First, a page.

Welcome to the last documentary-style package show of Season 1. Welcome to the world of tomorrow … which starts today.
This episode, Tomorrow’s World, discusses how a path to combatting climate change can be made possible through the linchpin of dense and clean energy – an abundance of it, supplied through new and advanced energy technologies.
Podcast host Rolake Ojo is joined by Gridlocked creators Nick O’Hara and Mark Havenner who, through presenting a mixture of guest expert contribution alongside their own narration, introduce listeners to some of the key issues in breaking the ‘gridlock’ to a clean energy future.
The episode starts with contributions from the planet’s most prominent architect, Lord Norman Foster, together with space architect, Guillermo Trotti. They discuss some of the ways in which design has always been at the heart of human progress, pivotal to creating a better tomorrow.
We hear from Jacopo Buongiorno, MIT Professor of Nuclear Science and Engineering, who introduces listeners to a new, advanced microreactor nuclear energy system, also known as the nuclear battery. This innovative new technology could provide the option to move away from an electrical grid model that is the product of a century-long co-evolution of markets, fossil fuels, and centralized power production.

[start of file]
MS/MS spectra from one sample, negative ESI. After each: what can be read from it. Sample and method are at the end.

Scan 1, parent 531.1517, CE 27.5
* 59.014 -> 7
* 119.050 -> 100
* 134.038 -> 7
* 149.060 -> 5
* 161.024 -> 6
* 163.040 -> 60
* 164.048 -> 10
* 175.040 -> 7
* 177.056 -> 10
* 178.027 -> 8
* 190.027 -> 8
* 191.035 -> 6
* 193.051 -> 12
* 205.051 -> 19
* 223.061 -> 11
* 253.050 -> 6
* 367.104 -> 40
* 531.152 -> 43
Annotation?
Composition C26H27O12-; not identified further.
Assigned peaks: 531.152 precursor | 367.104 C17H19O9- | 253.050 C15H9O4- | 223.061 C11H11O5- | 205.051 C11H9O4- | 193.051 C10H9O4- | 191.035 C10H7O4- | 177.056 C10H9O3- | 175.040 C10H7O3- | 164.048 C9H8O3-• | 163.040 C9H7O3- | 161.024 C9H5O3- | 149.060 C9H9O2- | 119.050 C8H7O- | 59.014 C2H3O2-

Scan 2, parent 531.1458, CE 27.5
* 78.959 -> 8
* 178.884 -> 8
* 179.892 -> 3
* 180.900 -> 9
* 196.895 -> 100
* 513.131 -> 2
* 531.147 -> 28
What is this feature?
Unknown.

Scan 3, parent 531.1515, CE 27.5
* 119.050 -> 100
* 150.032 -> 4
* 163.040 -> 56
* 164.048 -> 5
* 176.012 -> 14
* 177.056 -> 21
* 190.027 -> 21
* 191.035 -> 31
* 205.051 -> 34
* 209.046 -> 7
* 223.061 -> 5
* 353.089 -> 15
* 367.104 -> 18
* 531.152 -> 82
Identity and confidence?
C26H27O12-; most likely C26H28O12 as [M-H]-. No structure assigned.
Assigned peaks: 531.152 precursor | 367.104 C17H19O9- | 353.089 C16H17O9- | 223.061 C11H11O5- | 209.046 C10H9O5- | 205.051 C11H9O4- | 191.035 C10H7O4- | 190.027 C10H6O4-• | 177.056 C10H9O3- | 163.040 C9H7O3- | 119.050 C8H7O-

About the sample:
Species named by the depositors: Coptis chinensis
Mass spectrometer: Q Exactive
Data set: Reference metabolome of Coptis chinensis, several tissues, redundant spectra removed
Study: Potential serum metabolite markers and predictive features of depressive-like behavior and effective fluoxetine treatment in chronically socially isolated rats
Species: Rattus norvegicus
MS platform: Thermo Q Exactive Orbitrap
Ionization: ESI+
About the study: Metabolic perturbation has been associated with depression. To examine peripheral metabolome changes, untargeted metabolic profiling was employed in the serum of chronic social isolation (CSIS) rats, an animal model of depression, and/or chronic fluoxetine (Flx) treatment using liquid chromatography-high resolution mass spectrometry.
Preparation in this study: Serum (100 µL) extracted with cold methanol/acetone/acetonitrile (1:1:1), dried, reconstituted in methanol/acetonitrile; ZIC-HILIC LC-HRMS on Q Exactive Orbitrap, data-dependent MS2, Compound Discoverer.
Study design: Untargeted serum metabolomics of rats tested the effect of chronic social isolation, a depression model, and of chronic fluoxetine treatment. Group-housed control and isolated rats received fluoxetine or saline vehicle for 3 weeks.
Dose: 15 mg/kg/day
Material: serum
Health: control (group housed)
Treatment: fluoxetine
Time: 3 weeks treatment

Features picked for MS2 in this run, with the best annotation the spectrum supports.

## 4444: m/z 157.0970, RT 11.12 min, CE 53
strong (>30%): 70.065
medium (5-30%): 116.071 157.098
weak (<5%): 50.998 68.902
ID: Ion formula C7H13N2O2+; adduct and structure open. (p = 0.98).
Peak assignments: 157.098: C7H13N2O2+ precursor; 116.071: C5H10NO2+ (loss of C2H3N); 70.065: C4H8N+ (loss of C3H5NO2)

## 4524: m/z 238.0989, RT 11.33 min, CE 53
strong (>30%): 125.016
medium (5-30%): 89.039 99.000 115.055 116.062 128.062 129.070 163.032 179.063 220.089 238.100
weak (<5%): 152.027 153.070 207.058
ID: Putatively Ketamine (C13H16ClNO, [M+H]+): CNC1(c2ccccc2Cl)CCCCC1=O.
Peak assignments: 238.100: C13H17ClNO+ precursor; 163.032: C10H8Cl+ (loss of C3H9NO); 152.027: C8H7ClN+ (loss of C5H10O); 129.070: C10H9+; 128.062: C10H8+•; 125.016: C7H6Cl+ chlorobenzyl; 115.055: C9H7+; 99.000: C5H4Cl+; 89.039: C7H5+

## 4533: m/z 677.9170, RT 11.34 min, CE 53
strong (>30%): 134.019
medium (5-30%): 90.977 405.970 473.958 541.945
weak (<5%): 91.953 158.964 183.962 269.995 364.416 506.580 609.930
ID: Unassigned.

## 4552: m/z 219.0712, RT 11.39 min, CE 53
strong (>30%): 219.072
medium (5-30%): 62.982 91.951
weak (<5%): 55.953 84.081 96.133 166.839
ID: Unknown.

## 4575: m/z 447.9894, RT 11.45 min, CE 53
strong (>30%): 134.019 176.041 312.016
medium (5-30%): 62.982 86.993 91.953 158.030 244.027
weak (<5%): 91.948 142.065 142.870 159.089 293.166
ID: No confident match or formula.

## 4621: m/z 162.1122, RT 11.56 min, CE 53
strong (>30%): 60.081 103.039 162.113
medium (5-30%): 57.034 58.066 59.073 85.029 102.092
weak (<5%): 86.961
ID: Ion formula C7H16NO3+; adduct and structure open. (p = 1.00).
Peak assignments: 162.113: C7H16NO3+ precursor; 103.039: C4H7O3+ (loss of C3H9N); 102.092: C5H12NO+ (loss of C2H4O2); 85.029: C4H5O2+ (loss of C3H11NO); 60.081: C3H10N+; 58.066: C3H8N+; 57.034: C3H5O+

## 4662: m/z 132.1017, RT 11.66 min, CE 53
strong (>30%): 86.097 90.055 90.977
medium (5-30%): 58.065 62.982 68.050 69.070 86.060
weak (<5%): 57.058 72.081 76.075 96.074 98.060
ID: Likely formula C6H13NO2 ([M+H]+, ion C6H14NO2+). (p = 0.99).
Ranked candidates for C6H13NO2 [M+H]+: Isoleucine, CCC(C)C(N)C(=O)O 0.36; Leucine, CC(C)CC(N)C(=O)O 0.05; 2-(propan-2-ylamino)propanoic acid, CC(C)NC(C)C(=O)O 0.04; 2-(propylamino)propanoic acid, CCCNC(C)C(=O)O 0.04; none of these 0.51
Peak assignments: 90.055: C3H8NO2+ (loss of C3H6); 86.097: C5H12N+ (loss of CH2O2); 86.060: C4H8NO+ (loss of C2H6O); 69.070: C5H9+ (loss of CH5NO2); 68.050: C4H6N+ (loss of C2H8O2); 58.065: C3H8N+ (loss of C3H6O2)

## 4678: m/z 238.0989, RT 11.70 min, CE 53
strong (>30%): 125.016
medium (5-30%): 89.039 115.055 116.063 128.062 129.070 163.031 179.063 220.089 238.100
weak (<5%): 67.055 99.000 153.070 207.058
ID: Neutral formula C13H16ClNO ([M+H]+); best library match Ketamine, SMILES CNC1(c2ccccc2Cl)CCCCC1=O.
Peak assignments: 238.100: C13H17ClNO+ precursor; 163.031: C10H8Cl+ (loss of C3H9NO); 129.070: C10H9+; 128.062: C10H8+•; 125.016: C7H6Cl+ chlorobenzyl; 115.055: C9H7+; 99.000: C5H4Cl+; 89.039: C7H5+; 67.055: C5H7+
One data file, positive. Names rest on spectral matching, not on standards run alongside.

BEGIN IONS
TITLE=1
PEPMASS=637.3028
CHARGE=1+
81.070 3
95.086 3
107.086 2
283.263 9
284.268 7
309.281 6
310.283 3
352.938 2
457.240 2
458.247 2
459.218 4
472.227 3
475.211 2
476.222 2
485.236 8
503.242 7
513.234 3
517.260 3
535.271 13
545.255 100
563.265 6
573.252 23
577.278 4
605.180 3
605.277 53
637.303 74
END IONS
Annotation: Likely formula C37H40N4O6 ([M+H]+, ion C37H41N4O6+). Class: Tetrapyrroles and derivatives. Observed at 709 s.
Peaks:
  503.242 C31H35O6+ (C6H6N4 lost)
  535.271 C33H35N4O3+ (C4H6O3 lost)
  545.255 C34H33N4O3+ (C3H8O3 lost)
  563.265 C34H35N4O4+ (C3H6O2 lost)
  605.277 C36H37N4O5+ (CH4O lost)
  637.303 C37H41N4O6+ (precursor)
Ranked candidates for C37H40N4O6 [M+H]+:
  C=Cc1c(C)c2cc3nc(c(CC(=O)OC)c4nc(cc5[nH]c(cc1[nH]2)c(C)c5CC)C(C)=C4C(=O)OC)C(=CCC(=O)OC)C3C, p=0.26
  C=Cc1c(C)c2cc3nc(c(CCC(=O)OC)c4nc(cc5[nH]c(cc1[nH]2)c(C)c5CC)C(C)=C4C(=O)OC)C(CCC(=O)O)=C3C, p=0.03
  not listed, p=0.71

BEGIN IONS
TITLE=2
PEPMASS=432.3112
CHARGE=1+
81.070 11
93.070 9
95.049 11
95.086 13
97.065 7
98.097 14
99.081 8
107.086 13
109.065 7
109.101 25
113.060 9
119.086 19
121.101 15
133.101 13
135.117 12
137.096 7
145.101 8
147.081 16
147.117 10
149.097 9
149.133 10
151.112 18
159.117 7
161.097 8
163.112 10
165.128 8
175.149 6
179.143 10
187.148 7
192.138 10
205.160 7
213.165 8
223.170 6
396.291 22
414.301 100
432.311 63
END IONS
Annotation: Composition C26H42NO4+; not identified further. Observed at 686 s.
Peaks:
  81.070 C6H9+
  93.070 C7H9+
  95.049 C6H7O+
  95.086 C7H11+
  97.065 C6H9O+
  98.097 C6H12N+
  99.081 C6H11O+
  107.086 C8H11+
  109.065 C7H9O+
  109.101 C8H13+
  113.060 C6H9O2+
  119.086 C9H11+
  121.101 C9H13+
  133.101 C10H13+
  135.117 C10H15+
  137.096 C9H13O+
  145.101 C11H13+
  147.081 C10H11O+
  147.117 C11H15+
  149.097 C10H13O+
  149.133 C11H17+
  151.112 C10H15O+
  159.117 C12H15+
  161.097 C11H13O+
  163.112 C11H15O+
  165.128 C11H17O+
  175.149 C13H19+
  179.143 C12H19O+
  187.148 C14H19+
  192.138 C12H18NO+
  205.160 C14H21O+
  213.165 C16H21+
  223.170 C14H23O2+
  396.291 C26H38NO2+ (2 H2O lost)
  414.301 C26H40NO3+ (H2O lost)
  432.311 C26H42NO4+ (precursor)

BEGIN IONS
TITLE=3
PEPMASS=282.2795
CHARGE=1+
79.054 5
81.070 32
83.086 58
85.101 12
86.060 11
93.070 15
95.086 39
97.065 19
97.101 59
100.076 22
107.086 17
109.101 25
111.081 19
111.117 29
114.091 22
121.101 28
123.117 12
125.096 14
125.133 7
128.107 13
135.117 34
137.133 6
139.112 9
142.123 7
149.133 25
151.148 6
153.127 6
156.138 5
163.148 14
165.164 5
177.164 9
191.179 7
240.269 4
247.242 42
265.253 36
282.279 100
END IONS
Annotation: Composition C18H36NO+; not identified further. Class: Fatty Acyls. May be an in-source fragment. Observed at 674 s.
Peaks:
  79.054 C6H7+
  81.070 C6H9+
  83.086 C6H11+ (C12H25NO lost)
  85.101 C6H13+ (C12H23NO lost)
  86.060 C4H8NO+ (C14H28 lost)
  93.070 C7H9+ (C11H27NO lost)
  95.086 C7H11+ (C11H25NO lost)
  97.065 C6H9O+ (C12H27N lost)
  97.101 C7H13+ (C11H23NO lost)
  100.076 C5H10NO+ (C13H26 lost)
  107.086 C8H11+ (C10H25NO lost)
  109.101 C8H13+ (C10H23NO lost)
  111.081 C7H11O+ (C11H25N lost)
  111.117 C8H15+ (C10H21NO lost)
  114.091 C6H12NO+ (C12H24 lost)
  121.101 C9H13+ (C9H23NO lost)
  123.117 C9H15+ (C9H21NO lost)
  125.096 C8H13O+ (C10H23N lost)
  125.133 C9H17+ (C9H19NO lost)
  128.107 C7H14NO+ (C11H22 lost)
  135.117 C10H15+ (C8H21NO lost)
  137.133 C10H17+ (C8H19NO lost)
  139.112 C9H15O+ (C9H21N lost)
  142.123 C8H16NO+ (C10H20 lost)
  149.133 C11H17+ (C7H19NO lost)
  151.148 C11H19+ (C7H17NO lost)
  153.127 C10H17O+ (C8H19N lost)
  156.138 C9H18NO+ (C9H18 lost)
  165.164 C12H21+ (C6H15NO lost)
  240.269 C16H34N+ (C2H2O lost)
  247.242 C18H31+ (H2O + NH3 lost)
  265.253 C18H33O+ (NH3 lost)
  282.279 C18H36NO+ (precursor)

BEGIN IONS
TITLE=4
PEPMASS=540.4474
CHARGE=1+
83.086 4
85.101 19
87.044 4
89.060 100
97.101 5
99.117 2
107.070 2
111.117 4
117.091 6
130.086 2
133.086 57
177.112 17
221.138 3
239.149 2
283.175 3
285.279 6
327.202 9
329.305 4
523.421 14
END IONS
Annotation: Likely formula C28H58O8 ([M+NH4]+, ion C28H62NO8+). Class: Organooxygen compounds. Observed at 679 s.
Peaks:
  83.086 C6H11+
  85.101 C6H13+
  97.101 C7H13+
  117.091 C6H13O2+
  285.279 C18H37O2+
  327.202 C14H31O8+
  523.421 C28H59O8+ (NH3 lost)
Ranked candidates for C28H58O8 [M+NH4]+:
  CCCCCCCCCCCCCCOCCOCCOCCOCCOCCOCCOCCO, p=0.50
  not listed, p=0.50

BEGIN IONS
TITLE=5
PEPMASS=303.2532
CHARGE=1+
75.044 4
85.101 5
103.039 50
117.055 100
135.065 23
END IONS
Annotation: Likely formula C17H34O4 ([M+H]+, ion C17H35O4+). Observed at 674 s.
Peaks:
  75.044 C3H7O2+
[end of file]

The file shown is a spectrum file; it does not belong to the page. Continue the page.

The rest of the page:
Jacopo and Norman Foster discuss nuclear batteries and their possible applications in delivering advanced industrial production systems – a combination that can transform the way we produce and consume energy, as well as transform our economies … creating tomorrow’s world, today.
Leading meteorologist and climate scientist, Kerry Emanuel, discusses his optimism for the future decarbonization of our economies as we push for clean energy solutions – a theme picked up by civil engineer and environmental advocate, Kristin Zaitz.
We hear one final time from former NASA deputy administrator and current director of MIT Media Lab, Dava Newman. The show ends with Dava and Nick O’Hara issuing a call to action for humanity, for us to meet the greatest challenge we’ve ever faced: to ensure that our children and grandchildren can inherit a liveable planet.